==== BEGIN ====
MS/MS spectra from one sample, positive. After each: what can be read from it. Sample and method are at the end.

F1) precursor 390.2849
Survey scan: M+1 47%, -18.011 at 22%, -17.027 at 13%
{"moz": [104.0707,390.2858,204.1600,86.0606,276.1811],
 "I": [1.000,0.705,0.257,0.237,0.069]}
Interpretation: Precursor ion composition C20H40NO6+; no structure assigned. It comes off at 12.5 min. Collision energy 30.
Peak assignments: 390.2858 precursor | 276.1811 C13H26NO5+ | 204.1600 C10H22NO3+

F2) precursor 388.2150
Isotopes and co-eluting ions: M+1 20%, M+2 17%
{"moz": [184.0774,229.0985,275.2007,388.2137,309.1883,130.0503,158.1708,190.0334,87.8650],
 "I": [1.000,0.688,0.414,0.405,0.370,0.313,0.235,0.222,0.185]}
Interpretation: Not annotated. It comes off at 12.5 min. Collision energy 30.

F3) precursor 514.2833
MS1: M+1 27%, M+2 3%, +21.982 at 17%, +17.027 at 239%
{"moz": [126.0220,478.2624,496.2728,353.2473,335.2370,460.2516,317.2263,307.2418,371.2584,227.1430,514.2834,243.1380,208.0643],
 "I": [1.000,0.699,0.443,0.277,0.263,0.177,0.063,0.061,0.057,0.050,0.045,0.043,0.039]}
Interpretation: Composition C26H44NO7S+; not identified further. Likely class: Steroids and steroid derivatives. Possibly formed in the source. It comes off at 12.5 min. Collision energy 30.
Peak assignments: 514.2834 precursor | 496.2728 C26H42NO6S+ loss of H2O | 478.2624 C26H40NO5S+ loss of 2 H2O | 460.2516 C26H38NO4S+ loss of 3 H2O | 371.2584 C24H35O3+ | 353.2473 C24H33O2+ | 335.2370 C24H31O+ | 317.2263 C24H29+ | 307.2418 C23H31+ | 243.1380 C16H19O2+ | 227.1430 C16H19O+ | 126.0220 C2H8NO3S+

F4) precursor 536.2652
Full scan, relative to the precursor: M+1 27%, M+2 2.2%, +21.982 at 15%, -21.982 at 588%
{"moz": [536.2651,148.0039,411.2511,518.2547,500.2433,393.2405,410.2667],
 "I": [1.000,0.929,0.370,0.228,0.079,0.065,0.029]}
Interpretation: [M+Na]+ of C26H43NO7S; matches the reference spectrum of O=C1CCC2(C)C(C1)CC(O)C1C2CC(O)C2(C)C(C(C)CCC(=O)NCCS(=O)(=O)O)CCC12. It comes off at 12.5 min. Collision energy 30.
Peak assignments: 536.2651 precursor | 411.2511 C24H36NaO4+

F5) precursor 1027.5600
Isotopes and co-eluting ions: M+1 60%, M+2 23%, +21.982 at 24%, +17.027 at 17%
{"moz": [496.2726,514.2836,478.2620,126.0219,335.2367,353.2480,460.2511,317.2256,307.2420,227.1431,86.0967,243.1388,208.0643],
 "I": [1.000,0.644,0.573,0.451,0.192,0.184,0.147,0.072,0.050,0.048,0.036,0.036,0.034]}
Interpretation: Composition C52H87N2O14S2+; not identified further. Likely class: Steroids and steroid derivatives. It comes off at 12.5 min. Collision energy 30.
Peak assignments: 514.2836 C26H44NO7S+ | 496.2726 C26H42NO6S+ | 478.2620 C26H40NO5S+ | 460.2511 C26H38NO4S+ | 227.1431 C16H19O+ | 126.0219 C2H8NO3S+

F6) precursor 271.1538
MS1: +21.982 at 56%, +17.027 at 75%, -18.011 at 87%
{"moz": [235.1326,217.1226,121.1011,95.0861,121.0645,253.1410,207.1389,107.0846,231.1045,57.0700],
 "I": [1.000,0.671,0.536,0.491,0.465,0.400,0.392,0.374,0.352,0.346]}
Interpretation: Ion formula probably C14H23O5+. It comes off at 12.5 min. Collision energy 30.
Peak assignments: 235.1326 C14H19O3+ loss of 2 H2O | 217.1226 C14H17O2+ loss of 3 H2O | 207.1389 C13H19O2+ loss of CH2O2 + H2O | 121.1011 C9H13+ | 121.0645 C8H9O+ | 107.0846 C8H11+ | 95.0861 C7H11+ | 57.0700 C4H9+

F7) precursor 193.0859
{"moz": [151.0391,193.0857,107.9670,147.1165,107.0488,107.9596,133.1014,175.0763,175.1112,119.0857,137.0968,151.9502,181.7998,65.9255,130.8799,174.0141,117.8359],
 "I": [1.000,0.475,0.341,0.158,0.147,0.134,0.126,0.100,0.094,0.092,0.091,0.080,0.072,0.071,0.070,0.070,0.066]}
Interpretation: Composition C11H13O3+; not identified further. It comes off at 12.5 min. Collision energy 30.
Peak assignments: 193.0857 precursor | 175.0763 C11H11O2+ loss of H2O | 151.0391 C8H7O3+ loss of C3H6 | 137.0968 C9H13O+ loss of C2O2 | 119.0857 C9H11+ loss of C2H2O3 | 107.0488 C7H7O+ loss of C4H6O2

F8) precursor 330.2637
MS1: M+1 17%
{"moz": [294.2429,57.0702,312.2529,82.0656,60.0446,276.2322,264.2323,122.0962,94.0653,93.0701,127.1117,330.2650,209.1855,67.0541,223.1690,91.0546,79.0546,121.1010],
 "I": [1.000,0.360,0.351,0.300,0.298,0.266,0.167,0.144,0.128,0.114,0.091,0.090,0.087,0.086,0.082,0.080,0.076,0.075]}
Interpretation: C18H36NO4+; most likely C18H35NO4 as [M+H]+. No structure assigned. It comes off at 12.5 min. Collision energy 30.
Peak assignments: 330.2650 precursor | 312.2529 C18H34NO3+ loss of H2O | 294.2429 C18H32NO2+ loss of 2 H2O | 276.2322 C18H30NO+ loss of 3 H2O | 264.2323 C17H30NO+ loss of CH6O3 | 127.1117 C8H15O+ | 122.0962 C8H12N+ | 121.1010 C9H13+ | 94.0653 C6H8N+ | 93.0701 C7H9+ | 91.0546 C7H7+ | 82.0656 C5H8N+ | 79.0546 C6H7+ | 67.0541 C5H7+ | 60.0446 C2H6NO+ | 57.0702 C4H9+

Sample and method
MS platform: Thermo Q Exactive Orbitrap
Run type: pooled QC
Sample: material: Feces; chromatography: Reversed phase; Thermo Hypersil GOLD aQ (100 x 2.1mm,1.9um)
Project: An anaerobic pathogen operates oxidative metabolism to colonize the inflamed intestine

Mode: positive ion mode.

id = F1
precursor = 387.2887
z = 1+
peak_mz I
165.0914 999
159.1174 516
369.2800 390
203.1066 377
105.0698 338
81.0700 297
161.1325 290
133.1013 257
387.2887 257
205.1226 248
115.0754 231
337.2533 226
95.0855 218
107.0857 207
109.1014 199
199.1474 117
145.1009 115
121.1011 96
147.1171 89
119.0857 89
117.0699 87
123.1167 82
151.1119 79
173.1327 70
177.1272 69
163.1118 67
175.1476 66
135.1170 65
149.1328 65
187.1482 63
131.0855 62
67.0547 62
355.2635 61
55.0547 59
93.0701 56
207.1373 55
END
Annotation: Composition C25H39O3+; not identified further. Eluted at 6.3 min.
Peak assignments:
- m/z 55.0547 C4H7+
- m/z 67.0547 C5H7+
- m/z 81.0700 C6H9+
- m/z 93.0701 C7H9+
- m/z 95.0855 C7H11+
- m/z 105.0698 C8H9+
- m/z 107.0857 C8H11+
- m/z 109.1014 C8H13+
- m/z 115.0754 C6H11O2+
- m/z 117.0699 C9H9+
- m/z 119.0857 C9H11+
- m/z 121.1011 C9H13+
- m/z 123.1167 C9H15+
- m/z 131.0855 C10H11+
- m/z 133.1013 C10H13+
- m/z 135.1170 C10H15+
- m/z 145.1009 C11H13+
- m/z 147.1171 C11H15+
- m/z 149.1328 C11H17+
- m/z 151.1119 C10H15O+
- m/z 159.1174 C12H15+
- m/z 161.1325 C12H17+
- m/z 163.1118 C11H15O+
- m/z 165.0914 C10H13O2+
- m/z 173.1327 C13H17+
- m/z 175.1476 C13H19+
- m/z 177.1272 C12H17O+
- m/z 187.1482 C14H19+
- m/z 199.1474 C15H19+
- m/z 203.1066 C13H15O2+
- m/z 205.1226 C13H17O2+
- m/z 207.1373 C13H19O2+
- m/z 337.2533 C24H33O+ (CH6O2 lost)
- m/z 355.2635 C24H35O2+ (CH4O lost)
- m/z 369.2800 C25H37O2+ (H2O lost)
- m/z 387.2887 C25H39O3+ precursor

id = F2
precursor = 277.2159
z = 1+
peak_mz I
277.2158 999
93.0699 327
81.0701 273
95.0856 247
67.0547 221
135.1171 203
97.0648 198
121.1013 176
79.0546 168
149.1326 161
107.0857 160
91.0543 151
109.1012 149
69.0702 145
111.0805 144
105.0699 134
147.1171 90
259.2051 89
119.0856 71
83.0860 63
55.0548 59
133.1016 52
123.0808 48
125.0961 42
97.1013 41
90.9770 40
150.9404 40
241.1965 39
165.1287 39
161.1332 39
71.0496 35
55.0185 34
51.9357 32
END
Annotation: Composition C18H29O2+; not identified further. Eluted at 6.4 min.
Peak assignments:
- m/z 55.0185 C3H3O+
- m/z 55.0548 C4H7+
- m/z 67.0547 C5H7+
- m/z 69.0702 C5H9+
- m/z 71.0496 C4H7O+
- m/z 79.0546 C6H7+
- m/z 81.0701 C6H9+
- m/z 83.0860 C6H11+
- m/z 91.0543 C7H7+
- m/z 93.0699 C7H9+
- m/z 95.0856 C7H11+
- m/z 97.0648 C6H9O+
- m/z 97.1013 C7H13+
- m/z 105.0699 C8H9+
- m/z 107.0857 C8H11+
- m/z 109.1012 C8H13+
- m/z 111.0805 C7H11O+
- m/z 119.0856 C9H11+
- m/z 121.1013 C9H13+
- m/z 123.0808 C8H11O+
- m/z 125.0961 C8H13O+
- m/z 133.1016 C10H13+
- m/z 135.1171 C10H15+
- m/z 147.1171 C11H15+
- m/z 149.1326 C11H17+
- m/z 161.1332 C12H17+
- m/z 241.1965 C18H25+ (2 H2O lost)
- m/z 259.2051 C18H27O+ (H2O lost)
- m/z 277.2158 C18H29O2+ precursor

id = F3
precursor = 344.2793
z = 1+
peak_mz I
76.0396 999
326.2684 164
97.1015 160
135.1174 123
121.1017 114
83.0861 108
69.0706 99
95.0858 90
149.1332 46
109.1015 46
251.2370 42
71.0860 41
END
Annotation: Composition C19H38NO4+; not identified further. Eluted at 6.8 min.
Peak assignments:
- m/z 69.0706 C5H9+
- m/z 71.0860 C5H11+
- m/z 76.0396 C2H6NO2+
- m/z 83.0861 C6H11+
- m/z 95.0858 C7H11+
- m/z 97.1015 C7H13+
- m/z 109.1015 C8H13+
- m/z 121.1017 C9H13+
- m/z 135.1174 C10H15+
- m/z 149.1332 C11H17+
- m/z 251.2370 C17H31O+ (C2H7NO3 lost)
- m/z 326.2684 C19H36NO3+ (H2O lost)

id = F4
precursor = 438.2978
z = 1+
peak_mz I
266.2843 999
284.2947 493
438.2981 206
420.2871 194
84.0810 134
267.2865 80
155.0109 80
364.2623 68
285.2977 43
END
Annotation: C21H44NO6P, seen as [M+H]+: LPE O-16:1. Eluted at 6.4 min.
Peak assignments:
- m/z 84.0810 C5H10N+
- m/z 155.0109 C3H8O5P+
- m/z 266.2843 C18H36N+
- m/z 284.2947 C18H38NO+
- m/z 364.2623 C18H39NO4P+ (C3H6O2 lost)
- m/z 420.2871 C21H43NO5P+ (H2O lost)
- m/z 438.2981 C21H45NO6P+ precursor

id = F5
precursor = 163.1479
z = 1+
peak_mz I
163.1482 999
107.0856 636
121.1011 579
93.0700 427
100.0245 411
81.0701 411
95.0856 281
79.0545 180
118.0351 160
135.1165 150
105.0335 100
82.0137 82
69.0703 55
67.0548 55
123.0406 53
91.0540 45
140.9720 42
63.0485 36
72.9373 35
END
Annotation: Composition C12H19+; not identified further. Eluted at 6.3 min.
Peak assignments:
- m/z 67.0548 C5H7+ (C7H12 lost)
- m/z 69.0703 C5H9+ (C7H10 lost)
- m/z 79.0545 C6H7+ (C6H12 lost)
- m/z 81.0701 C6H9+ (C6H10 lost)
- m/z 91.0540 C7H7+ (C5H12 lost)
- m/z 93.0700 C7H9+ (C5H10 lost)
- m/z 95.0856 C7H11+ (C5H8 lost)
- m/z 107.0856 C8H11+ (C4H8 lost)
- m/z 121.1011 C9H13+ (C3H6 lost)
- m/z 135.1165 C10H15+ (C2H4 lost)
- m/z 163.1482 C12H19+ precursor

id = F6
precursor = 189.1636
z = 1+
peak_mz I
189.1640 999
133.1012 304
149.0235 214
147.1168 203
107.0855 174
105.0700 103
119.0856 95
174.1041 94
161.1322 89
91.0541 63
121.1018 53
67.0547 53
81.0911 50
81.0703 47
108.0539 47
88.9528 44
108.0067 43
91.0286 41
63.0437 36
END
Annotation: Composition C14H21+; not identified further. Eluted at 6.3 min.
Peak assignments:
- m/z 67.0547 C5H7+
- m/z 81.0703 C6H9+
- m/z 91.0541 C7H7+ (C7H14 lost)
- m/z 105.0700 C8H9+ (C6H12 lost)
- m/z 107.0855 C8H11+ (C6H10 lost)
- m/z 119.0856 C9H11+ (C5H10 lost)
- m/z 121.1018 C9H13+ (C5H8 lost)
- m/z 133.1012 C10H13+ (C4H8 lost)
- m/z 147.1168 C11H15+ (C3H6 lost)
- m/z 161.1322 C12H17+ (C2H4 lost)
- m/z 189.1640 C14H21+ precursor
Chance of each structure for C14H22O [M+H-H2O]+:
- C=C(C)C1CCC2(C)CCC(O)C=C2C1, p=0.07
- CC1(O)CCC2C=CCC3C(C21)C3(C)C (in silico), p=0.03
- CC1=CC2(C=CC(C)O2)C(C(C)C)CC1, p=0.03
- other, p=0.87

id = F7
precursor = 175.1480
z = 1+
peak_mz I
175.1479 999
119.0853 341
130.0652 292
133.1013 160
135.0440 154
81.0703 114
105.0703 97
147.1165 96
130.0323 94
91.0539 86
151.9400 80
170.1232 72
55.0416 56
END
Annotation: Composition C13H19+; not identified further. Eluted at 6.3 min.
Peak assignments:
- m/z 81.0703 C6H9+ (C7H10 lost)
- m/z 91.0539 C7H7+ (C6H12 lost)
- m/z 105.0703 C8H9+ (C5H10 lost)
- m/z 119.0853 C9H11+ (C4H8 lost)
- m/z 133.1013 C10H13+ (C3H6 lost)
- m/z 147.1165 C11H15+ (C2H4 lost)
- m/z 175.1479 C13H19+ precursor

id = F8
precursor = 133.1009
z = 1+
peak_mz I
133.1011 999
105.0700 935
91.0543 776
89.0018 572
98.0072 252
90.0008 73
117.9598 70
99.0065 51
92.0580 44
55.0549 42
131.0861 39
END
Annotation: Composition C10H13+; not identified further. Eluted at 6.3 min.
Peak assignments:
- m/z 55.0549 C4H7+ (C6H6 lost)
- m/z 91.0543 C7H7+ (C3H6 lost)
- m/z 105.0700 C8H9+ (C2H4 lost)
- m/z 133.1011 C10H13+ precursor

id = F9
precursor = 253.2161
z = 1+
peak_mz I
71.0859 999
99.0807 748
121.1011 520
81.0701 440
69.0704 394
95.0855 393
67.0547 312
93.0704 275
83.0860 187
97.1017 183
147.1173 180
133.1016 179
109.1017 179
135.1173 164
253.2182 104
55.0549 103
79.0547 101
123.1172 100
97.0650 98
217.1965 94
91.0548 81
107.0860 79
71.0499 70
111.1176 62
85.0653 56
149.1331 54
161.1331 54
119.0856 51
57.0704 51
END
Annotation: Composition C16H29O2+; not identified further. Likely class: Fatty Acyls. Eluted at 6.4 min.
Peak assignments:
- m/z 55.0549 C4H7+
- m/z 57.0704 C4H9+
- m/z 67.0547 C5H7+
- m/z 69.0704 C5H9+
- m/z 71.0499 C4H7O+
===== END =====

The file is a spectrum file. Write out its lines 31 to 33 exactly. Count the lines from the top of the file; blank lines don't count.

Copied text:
F6) precursor 271.1538
MS1: +21.982 at 56%, +17.027 at 75%, -18.011 at 87%
{"moz": [235.1326,217.1226,121.1011,95.0861,121.0645,253.1410,207.1389,107.0846,231.1045,57.0700],